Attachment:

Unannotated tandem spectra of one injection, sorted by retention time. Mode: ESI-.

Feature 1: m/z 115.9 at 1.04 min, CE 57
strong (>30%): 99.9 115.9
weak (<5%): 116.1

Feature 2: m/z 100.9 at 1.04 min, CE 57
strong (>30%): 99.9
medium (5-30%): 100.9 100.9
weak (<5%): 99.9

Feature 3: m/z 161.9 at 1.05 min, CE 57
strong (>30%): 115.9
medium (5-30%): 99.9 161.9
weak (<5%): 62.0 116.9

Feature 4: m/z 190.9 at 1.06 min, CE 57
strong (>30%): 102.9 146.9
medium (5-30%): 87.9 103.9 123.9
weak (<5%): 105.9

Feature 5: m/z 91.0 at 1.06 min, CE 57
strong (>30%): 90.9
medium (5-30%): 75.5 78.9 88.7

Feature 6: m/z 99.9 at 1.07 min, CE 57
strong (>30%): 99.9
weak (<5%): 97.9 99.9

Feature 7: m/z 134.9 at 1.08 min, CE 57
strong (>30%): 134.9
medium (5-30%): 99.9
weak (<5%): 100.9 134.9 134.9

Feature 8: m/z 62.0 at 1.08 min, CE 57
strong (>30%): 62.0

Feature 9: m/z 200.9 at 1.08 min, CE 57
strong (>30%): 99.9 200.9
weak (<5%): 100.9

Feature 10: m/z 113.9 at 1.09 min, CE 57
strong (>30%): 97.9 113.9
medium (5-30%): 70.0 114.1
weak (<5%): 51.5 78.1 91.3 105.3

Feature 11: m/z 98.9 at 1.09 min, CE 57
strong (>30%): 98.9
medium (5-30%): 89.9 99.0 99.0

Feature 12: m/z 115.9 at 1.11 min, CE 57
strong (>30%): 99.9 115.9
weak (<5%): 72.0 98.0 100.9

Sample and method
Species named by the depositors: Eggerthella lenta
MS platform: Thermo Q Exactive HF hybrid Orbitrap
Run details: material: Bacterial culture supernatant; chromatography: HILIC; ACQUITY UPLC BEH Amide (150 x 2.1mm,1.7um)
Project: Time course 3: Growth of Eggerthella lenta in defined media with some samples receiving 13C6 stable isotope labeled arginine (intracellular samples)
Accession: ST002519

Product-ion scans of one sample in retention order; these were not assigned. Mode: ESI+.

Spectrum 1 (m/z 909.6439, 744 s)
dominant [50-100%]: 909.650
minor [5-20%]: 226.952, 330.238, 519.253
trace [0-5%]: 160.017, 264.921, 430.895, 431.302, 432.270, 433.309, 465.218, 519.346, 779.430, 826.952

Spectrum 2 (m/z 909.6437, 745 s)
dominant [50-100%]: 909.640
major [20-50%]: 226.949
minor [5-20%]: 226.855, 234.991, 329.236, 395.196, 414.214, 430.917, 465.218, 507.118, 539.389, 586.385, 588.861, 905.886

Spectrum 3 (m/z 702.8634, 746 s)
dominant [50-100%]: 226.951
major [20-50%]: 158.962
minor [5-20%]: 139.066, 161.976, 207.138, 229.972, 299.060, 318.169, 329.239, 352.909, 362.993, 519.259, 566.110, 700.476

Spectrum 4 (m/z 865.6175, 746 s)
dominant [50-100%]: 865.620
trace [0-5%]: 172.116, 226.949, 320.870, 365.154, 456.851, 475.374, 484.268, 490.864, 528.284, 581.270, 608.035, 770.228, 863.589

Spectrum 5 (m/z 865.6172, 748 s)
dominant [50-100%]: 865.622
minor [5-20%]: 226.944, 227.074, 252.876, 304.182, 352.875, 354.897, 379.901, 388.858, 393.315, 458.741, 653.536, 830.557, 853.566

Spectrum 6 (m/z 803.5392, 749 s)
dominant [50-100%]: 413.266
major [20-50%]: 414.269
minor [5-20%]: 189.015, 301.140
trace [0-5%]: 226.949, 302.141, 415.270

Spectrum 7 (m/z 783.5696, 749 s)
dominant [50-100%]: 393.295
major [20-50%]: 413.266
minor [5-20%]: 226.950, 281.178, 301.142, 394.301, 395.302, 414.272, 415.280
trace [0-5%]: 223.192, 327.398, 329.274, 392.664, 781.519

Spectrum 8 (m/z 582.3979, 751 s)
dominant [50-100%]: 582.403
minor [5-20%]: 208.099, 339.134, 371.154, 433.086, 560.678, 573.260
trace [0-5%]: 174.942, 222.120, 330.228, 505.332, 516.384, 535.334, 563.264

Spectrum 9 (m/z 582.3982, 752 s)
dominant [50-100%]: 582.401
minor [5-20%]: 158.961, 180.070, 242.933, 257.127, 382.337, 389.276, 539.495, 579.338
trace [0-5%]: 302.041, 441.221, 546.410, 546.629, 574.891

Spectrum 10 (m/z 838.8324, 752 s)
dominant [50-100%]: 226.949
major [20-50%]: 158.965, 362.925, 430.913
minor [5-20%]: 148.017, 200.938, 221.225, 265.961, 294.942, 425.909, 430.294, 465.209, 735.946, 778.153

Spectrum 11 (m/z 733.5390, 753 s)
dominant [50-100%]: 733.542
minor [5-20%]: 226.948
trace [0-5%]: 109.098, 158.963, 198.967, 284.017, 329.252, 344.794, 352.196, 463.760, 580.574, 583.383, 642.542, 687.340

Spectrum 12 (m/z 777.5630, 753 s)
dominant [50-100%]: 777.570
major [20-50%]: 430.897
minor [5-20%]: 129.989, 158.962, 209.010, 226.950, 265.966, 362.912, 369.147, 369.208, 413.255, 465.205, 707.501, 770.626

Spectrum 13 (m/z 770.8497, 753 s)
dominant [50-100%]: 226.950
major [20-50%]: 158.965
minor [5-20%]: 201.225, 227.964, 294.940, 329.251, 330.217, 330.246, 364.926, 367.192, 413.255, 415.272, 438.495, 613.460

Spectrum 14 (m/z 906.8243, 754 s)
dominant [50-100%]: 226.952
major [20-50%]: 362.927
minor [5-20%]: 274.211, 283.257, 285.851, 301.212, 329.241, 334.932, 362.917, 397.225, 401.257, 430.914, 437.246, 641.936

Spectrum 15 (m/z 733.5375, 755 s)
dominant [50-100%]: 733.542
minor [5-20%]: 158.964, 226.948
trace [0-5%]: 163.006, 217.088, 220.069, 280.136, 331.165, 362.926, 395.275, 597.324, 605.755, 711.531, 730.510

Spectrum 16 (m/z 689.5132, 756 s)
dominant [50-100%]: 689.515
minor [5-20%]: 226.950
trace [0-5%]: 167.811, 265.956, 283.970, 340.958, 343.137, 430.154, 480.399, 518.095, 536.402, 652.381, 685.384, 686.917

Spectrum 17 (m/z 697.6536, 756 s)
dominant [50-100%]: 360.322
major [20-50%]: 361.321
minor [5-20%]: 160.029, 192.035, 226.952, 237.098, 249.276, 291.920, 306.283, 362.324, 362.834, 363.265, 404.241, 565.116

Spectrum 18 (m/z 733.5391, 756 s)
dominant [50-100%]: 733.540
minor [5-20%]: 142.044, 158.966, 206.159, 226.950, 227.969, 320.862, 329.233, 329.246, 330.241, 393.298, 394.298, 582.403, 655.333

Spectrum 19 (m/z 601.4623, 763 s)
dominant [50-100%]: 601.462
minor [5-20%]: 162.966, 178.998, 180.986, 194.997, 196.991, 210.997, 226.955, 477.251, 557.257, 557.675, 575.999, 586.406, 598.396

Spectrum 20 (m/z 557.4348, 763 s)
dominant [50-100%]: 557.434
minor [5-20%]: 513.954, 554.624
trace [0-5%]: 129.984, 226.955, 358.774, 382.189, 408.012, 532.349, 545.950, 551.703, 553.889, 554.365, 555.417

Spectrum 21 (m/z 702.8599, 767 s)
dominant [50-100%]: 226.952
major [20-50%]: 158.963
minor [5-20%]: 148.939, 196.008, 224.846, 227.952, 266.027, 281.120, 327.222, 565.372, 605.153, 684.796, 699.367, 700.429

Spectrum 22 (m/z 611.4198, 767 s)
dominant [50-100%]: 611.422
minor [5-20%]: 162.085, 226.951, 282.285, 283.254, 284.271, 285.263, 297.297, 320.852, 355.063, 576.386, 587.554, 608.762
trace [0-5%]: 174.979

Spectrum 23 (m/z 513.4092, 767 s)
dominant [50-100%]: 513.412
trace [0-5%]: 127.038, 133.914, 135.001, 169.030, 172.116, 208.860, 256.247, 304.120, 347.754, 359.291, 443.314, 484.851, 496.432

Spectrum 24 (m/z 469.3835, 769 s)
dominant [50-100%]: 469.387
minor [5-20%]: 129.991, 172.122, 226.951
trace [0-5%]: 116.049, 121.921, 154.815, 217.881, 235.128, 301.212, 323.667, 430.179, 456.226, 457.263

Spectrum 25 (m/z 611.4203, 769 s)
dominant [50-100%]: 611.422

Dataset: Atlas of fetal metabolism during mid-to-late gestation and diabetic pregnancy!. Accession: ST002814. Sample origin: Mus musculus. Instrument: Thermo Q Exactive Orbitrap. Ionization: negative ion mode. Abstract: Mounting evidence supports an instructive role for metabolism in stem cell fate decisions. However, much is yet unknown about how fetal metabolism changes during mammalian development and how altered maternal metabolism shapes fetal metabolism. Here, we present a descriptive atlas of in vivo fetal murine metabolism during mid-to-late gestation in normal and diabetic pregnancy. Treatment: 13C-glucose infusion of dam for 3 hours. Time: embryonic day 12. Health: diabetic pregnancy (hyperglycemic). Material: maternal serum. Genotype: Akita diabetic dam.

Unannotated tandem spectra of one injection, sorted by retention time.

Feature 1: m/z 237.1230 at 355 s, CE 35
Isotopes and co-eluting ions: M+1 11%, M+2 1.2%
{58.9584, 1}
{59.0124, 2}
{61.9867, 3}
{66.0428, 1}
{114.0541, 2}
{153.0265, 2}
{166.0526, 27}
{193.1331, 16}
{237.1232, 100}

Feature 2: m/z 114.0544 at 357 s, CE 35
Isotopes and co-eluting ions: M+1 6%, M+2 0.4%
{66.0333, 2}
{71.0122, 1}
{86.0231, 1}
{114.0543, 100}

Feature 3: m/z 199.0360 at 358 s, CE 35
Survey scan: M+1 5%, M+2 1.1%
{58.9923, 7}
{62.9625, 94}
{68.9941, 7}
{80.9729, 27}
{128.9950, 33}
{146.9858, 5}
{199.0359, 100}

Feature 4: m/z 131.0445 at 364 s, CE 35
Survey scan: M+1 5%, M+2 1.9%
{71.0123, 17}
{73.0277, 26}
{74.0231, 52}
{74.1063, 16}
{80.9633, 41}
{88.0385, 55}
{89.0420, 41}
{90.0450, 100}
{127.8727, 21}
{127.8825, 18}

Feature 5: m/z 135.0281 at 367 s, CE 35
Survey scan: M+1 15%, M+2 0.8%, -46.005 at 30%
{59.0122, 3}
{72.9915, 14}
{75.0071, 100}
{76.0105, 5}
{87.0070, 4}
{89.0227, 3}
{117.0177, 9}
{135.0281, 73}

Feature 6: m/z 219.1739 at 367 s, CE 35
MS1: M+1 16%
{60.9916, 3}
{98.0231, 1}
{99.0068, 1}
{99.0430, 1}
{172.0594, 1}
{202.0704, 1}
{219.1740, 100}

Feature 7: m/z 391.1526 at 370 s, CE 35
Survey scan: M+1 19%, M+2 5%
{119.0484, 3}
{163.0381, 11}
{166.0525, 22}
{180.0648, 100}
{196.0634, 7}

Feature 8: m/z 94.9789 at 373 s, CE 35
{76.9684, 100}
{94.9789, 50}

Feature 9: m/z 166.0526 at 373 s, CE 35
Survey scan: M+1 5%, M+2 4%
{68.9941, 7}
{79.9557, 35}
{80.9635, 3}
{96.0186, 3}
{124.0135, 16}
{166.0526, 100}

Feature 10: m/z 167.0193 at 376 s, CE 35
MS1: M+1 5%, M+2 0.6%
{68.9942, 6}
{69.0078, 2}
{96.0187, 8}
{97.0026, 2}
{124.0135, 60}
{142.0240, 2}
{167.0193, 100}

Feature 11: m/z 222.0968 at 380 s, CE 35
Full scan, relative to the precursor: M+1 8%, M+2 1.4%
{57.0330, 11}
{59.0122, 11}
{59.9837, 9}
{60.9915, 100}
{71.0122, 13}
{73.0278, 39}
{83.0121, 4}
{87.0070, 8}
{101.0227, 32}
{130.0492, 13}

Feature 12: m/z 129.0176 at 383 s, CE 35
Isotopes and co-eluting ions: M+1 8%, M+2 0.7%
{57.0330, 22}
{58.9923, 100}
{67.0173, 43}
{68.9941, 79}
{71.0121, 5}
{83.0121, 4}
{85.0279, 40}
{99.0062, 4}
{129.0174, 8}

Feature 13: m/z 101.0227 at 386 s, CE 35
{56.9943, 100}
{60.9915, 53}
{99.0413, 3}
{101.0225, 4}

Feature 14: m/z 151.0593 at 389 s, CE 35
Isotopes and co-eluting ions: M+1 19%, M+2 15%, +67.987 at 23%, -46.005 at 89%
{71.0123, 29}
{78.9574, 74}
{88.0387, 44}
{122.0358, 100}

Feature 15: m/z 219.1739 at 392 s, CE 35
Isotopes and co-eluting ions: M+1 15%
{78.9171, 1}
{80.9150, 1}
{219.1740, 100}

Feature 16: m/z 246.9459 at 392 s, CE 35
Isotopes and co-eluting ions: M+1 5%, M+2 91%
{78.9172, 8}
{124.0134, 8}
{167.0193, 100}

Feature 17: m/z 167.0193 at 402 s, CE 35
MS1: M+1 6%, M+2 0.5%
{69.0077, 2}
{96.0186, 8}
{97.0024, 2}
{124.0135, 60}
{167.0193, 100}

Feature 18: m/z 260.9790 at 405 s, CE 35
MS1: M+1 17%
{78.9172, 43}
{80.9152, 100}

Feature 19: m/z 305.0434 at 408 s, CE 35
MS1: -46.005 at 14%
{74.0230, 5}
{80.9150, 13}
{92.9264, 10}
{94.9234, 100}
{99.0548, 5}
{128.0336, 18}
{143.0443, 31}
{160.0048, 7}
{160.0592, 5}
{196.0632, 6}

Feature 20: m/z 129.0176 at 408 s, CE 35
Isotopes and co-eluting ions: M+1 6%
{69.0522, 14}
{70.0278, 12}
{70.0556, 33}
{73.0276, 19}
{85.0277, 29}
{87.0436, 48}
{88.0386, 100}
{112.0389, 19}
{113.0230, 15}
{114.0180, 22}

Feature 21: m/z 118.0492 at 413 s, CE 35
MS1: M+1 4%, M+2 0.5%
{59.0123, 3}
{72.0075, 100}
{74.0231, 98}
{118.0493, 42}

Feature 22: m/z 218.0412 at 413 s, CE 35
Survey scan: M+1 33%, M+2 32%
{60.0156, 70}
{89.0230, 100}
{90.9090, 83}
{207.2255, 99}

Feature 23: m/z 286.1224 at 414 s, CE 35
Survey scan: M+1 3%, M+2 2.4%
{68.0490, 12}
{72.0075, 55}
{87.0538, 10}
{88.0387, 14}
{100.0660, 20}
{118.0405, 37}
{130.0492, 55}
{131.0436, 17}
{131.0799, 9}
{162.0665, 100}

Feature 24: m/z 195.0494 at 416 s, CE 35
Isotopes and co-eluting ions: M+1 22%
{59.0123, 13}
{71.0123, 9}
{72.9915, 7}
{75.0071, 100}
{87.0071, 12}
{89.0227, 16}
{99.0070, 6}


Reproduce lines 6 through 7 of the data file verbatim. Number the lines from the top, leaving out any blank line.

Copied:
strong (>30%): 99.9
medium (5-30%): 100.9 100.9